The crank is the very centre of SRAM's X-Range gearing philosophy. With tight 13-tooth gaps between chainrings paired to wide-range cassettes, riders get more range while shifting less frequently and staying in the big ring longer. Previously only available on RED, the integrated chainrings are light, stiff, and incredibly durable. The black finish mated to dazzling glossy carbon arms will elevate any bike.

Force AXS Front Derailleur

Lightning-fast and reliable shifts, every time. The Force AXS front derailleur uses everything SRAM know about shifting to provide precision when you're switching rings. It's optimised for the 13-tooth gap between X-Range rings, and Yaw technology ensures trim is a thing of the past.

Force AXS Rear Derailleur

Road racing. CX. Gravel. Coffee rides. This derailleur truly does it all and looks good doing it. The single cage length works with any cassette size from 10-28T to 10-36T, in 1x or 2x configurations. Shifts are fast and precise, and the Orbit fluid damper keeps the chain in control, whether the obstacle you're hitting is a pothole or a root. The graphics pop just the right amount, to remind you that you have the coolest fully wireless drivetrain out there.

Force XG-1270 Cassette

Designed for the next generation of drivetrains and the next generation of riders. The SRAM Force XG-1270 cassette is optimised for electronic shifting and features SRAM's X-Range gearing technology. Smooth, precise shifts, from 10T on up.

Force Chain - Flattop including Powerlink Chain Connector

Beyond an incremental improvement. The Flattop technology of the SRAM Force chain creates a lighter, quieter, stronger chain. Ride far, long and fast-this chain can go the distance.


The SRAM battery is the power source for eTap® or AXS™ components. The same power unit is interchangeable between front and rear eTap® AXS™ derailleurs, Eagle AXS™ derailleurs, and the RockShox Reverb AXS™ seatpost.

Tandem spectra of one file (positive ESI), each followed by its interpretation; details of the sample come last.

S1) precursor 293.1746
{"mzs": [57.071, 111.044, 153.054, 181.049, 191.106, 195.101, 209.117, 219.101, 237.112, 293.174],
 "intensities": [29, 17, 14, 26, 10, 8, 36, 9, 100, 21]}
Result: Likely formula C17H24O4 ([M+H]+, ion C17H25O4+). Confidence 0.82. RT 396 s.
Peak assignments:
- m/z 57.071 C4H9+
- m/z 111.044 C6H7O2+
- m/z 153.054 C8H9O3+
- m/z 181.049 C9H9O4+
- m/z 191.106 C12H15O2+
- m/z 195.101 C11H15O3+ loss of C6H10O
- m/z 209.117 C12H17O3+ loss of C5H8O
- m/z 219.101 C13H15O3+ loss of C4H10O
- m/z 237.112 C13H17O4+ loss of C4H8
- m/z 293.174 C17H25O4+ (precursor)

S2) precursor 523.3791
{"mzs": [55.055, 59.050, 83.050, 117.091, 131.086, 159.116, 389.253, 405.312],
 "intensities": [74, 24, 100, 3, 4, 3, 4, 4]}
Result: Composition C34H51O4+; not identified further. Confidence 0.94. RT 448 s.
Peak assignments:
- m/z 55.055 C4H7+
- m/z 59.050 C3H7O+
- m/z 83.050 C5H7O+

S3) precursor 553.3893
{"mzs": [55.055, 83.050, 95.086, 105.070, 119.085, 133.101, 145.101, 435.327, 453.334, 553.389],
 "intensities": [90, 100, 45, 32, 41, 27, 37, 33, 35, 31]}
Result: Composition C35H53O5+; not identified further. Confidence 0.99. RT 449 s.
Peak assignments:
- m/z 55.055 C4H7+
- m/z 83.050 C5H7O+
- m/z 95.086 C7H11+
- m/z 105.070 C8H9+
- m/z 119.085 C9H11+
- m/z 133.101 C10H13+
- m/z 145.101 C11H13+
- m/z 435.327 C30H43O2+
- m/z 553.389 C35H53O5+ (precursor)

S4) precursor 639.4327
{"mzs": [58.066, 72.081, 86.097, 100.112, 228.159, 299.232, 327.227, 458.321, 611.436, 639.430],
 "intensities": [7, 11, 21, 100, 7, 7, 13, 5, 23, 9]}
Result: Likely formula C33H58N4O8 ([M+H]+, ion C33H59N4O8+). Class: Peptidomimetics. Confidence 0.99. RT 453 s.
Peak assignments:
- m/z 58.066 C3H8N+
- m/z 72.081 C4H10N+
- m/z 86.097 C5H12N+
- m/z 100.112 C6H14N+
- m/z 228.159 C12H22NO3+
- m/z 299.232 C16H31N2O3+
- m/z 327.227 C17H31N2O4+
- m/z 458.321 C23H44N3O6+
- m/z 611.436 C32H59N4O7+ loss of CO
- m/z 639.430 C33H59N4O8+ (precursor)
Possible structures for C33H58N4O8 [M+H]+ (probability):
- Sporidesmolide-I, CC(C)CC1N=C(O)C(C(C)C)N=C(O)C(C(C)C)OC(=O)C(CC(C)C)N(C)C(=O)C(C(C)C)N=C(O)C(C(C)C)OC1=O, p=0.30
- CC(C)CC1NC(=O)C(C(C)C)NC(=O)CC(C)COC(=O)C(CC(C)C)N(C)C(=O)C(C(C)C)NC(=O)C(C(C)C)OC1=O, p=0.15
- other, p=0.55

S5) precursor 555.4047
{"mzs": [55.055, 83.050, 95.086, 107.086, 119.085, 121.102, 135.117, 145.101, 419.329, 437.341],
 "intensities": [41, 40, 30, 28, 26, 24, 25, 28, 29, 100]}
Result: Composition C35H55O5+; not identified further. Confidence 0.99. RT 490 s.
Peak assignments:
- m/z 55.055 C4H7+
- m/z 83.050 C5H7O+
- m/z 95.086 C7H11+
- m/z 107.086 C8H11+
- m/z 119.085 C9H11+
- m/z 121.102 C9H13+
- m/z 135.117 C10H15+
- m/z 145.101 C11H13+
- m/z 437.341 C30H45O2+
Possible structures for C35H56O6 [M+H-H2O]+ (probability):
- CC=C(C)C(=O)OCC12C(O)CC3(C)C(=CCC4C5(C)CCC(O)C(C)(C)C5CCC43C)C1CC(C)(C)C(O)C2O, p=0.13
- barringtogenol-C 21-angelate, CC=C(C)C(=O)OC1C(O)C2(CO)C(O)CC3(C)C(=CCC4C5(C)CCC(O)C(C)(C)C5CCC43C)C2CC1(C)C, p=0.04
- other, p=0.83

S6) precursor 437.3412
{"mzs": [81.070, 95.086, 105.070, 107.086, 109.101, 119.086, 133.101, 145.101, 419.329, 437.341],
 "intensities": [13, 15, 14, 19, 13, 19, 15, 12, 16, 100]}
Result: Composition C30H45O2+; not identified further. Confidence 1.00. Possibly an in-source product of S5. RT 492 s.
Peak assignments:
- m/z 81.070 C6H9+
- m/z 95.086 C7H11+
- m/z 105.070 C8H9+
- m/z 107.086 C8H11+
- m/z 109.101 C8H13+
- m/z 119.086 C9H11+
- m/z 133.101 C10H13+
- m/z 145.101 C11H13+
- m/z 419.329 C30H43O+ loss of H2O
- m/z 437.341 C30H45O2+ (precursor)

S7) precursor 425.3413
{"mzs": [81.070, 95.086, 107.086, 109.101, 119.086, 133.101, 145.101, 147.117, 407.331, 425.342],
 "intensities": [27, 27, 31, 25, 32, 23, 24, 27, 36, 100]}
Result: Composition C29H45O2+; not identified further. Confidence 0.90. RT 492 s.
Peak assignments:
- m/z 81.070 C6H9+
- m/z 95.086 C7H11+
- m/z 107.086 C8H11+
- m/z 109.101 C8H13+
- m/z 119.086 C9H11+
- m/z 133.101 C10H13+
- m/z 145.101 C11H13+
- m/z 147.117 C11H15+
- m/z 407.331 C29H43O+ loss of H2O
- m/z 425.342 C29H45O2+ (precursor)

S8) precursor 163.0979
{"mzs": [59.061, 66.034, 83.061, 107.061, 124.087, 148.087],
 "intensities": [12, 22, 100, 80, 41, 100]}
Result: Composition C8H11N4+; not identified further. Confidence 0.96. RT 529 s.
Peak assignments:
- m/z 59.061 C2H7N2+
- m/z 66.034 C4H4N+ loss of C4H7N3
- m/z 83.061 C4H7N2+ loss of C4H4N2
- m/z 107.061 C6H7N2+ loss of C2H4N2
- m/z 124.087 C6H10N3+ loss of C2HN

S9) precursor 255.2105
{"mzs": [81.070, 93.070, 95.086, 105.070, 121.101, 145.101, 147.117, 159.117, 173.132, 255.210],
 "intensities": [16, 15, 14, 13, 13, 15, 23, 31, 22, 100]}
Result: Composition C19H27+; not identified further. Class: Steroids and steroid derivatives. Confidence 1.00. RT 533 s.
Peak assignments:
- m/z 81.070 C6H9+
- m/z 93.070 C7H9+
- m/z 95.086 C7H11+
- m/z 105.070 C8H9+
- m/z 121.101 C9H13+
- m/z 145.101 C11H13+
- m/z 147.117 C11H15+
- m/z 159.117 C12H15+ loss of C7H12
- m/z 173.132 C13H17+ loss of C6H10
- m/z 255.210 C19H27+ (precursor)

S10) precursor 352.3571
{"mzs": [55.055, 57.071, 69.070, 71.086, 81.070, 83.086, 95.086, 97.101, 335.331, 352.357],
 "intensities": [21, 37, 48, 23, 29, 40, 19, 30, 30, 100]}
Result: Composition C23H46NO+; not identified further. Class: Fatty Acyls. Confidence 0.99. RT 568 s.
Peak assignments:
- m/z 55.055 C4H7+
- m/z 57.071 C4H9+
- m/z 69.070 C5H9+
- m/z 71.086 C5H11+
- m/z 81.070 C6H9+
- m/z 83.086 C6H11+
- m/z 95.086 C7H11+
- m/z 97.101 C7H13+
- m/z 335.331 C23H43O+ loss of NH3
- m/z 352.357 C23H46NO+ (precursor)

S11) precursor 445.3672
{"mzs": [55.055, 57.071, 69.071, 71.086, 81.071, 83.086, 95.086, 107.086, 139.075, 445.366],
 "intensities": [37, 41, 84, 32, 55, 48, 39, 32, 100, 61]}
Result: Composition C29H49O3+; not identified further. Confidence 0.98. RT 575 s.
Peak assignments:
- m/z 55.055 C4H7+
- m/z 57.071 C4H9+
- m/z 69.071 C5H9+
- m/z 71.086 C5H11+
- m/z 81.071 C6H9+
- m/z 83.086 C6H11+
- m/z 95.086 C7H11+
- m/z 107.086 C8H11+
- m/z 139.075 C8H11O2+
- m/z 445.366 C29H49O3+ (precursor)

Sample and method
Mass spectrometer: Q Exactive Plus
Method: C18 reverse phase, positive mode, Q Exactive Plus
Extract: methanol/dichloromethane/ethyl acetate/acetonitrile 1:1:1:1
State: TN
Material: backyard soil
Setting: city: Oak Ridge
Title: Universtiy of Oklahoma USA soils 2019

Battery Charger

SRAM batteries are literally a snap to remove and charge. Just flip the tool-free battery latch up and slide the battery up and out of the derailleur. Then snap the battery into the USB powered charger and connect the charger to any USB power source or A/C USB adaptor. A full charge takes up to 60 minutes to complete.

SRAM Centreline X Road 2 Piece Centerlock Rounded 160mm Rotor

It's designed specifically for road riding and to keep braking quiet at every stop. Streamlined form optimised for road use, CenterLine track offers quiet brake operation, and the two-piece design reduces weight.

Rate the product for quality of construction:
Rate the product for performance:
Rate the product for durability:

No issues after several months of testing on both the road and gravel.

Rate the product for weight (if applicable)
Rate the product for comfort (if applicable)

The new shifter shape is a big improvement; gear changes and braking can be achieved with minimal effort.

Rate the product for value:

It's not bad value, on a par with Shimano Ultegra R8170 in fact, but the Apex AXS and Rival AXS groupsets undoubtedly offer better value for money for anyone other than weight-weenies.

Tell us how the product performed overall when used for its designed purpose

Precise shifting across the entire range and it runs smoothly too. Great choice of ratios for all amateur cyclists.

Tell us what you particularly liked about the product

I like the new look but that's pretty subjective.

Tell us what you particularly disliked about the product

The integrated power meter doesn't feel like progress to me.

How does the price compare to that of similar products in the market, including ones recently tested on

Shimano Ultegra R8170 is the clear rival for the new Force AXS; SRAM is around £100 less and includes a power meter but it is slightly heavier and shifts are slightly slower so I'd say they're on a par. Both are brilliant groupsets and which one is best for you will come down to what deals are available on the day and personal preference.

Did you enjoy using the product? Yes

Would you consider buying the product? Yes

Would you recommend the product to a friend? Yes

Use this box to explain your overall score

It's not just a cheaper or heavier SRAM Red but rather an absolutely cracking groupset in its own right. The shifting and braking are excellent and each of the previous generations' weaknesses have been addressed to make it a true rival to Shimano Ultegra. To get the full five stars it would need to be a few hundred grams lighter and I'm still not convinced that an integrated power meter is the future.

Overall rating: 9/10

About the tester

Age: 23  Height: 6ft  Weight: 74kg

I usually ride: Specialized venge pro 2019  My best bike is:

I've been riding for: Under 5 years  I ride: Every day  I would class myself as: Expert

I regularly do the following types of riding: road racing, time trialling, cyclo cross, commuting, club rides, sportives, general fitness riding, mtb,